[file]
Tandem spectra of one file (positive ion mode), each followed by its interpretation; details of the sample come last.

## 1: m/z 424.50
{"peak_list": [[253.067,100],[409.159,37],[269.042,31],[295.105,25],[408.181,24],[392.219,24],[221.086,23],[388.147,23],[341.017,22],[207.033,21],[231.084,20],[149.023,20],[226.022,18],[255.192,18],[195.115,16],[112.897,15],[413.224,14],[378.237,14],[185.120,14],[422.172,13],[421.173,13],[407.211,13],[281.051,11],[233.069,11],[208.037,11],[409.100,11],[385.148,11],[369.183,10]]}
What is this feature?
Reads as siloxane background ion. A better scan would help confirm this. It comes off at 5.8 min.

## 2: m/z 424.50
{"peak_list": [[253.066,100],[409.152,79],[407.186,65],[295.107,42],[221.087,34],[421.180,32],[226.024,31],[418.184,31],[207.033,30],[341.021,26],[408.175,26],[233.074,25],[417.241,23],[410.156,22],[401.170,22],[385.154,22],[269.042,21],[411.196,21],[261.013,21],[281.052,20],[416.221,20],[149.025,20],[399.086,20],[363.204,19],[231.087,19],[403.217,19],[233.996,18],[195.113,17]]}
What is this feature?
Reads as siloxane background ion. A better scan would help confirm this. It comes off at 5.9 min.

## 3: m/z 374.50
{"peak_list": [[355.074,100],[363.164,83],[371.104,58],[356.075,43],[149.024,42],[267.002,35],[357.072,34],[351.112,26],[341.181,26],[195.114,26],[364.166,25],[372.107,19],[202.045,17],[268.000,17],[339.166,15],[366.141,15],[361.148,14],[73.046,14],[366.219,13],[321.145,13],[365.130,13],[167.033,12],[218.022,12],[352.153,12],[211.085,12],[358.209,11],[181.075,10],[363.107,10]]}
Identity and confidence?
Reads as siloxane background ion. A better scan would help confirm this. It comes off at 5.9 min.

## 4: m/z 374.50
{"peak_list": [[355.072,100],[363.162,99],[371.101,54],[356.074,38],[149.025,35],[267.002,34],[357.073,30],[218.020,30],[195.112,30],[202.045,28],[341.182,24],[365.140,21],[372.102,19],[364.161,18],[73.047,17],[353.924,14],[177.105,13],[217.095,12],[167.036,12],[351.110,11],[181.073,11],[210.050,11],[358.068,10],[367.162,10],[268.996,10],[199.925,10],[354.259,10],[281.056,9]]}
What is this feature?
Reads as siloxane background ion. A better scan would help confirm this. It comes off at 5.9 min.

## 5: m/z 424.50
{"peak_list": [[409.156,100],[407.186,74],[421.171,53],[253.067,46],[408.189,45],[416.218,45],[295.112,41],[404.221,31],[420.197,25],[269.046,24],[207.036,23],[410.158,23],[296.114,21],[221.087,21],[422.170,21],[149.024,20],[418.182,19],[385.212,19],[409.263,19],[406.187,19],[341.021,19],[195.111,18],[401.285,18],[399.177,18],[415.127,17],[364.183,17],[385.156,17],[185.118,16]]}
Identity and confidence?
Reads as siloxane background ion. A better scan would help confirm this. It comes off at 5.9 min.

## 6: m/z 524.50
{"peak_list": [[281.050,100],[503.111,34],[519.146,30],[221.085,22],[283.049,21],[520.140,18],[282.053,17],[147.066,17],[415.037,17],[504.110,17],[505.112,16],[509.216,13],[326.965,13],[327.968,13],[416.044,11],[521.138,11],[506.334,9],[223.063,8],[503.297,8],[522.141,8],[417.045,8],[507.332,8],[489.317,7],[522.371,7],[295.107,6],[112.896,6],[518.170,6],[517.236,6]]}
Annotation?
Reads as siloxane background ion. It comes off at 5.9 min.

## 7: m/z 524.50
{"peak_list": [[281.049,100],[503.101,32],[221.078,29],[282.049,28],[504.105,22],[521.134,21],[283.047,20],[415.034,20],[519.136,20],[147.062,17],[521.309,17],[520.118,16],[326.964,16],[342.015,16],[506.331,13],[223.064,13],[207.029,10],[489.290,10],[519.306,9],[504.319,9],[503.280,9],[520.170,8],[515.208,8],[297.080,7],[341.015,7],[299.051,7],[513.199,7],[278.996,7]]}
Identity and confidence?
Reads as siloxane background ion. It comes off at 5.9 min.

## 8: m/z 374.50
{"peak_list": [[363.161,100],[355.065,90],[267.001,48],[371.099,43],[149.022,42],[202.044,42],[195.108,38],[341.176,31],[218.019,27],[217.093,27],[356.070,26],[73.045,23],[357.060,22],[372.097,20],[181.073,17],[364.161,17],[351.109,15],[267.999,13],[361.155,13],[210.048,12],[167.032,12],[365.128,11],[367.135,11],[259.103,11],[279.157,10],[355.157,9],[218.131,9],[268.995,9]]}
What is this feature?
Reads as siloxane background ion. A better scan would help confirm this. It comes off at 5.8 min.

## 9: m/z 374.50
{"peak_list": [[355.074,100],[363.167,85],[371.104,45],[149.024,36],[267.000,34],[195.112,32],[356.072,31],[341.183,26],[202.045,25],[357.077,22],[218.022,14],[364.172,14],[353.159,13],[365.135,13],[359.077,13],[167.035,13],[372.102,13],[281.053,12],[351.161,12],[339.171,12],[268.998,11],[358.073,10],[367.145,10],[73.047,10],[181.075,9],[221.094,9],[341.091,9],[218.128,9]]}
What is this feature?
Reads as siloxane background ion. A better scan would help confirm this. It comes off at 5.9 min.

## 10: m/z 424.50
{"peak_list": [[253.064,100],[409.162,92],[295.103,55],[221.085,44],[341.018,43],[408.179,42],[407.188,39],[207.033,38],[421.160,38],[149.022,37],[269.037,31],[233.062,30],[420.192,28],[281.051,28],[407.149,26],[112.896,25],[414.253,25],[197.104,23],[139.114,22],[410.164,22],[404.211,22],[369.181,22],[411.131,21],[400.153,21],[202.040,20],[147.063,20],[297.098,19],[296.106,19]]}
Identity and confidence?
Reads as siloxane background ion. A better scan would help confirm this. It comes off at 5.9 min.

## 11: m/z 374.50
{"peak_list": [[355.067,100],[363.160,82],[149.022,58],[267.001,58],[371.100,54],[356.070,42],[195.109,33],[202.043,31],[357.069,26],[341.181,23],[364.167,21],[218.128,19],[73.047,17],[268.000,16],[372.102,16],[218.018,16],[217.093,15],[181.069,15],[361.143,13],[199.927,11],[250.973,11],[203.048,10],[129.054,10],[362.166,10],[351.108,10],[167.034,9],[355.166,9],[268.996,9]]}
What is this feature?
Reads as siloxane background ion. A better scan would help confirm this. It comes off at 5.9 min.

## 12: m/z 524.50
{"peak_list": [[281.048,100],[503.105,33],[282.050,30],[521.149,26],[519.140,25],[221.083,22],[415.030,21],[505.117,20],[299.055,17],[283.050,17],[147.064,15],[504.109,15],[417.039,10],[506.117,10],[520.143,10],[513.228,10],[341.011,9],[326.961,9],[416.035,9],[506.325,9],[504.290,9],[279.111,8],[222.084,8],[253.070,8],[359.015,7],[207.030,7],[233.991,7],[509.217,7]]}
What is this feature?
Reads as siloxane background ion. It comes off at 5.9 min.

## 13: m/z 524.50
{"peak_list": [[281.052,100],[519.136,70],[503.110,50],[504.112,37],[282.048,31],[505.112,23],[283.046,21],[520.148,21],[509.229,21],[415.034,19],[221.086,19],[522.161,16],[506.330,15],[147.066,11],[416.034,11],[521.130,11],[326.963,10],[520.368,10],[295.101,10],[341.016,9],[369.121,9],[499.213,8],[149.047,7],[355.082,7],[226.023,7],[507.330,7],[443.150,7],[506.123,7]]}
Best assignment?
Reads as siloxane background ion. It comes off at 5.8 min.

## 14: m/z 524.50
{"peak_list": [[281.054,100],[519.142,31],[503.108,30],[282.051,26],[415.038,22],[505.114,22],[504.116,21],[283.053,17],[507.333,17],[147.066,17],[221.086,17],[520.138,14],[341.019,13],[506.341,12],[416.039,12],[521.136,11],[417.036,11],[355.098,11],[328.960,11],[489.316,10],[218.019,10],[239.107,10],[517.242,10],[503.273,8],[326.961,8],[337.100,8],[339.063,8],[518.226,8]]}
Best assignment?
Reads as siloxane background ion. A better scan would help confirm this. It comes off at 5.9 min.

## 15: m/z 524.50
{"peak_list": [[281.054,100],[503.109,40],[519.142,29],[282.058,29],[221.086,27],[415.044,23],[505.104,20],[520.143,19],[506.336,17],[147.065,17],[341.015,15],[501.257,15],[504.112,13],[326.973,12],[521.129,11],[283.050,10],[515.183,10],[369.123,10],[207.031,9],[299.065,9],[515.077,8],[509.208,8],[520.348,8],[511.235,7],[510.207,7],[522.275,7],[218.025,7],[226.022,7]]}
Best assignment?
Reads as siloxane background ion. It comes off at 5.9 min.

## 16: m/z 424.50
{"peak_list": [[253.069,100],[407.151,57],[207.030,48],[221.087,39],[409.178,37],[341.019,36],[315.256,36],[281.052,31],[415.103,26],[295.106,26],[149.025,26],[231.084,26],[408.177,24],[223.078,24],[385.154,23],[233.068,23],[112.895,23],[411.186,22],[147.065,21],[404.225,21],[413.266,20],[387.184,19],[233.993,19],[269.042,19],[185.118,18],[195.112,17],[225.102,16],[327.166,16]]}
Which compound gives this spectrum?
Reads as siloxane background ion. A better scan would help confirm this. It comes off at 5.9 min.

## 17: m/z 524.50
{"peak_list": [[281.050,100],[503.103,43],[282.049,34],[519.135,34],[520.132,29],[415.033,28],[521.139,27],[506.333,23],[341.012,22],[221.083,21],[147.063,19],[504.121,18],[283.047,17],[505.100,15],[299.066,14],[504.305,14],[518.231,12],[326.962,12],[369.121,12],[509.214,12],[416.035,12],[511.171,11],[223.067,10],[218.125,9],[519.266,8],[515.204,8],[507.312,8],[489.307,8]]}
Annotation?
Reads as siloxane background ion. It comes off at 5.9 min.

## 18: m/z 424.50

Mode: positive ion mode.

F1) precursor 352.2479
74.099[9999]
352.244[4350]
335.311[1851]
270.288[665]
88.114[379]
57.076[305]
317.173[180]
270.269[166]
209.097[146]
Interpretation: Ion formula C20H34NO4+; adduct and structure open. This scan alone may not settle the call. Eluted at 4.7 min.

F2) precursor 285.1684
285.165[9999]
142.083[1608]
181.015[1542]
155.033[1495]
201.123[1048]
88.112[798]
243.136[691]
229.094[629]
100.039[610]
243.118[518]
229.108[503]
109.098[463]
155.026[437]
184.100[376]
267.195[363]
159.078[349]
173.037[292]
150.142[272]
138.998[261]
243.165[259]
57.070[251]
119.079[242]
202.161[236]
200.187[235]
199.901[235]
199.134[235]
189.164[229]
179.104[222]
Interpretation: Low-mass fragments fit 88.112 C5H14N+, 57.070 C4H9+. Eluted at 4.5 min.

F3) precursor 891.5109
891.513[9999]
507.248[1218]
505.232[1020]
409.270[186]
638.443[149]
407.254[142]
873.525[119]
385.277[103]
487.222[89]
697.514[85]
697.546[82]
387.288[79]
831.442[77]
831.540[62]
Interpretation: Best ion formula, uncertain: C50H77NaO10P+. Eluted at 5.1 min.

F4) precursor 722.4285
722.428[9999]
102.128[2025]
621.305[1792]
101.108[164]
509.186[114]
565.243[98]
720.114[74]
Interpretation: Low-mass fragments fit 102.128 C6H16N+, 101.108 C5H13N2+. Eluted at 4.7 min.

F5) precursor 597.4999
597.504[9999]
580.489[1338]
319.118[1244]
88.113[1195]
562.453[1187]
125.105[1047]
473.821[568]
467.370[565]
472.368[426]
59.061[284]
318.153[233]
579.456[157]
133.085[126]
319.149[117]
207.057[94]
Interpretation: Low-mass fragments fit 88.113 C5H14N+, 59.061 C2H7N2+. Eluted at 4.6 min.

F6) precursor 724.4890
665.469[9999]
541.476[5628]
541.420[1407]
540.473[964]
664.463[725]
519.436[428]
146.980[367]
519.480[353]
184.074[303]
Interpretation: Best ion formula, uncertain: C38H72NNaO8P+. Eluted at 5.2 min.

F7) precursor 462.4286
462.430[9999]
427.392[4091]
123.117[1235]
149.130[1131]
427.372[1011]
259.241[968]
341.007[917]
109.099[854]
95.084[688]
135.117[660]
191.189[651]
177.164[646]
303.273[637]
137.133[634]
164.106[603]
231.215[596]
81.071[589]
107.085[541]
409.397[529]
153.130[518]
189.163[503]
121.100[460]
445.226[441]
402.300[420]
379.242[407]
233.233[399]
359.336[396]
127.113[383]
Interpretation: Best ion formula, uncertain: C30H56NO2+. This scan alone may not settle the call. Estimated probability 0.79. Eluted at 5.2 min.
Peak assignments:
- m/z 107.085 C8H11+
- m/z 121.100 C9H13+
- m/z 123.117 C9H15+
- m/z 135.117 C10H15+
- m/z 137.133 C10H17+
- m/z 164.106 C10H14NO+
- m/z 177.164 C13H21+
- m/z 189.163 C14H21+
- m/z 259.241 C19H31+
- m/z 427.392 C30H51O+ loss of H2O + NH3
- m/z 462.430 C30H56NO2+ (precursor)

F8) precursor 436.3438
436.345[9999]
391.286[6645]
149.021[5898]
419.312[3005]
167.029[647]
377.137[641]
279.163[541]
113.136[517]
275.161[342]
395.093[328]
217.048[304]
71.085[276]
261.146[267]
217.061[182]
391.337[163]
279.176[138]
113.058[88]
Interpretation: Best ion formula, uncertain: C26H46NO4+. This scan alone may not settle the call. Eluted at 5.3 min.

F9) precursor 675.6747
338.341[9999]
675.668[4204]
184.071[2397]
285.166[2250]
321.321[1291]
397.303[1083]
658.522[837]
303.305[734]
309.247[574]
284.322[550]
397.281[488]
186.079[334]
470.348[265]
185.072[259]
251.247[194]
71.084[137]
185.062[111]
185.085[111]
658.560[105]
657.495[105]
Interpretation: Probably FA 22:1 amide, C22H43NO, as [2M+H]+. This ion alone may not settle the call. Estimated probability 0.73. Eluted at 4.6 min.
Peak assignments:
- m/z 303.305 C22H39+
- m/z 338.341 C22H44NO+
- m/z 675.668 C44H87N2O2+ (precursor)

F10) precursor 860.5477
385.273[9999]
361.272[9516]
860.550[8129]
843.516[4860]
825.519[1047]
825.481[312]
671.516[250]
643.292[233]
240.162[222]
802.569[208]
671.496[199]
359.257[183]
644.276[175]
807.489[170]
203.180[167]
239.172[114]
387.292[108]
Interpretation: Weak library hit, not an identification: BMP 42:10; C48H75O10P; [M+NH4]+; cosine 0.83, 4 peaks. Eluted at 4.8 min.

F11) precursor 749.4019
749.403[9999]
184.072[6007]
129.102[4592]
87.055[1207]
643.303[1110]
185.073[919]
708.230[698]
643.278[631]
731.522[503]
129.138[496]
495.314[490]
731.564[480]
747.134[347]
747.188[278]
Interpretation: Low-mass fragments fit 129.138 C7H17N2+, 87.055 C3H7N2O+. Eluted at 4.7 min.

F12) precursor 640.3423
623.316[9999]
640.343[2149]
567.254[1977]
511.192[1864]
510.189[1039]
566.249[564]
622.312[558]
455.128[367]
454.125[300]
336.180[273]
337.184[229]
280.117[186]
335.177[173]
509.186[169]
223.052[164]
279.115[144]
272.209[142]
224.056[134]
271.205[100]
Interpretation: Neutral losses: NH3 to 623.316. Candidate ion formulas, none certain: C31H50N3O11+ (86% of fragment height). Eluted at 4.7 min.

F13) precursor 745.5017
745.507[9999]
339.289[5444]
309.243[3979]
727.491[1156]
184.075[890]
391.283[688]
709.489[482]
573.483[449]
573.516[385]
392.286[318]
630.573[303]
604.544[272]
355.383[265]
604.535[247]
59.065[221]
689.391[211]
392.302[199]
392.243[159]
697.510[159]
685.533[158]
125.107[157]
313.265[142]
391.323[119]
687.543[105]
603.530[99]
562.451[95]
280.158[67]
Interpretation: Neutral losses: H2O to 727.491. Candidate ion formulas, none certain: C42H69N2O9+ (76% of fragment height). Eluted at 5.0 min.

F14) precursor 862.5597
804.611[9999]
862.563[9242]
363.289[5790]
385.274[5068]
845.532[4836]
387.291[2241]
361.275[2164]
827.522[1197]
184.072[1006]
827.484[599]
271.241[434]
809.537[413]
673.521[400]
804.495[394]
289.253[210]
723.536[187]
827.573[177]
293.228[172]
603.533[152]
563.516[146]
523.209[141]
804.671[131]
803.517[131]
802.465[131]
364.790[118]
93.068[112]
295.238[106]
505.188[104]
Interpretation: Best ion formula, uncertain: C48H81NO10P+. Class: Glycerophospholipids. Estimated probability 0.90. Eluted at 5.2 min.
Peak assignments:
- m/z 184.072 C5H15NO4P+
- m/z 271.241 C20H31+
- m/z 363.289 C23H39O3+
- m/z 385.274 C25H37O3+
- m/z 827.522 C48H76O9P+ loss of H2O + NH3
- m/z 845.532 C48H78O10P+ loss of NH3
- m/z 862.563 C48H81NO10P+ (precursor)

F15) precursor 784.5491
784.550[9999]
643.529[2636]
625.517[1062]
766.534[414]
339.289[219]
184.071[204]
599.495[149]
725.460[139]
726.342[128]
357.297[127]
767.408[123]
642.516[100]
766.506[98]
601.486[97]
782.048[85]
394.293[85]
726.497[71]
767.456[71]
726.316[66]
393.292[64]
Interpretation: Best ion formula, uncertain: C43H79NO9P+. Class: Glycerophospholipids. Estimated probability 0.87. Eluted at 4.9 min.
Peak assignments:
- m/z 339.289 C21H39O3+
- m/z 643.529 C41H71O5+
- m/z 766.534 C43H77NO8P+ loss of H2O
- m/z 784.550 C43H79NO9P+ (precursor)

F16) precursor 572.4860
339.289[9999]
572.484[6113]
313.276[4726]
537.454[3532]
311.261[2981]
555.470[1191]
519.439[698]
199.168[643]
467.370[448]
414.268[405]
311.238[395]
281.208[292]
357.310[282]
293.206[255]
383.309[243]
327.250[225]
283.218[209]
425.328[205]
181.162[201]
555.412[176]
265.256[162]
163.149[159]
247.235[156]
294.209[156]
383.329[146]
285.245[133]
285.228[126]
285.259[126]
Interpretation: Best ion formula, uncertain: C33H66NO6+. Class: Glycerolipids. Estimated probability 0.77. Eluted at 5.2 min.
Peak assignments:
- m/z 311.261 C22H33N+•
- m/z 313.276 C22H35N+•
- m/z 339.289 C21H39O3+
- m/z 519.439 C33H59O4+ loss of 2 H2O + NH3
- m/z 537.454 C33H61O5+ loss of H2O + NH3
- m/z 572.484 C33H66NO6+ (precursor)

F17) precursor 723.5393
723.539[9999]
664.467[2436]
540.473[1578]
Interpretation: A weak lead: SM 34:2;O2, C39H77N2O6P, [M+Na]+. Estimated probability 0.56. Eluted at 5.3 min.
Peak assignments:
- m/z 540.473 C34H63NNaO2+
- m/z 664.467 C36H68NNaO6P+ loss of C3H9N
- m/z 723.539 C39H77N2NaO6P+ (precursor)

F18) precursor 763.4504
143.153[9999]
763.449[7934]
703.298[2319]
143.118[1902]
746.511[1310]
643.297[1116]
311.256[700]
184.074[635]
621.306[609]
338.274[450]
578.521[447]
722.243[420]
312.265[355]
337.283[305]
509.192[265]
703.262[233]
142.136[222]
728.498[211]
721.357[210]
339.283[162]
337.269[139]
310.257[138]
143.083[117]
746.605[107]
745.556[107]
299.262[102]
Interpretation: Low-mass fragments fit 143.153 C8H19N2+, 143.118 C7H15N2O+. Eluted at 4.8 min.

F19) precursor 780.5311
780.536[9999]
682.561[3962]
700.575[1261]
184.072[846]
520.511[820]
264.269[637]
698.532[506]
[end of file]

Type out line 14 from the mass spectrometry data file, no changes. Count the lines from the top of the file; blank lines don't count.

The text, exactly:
## 4: m/z 374.50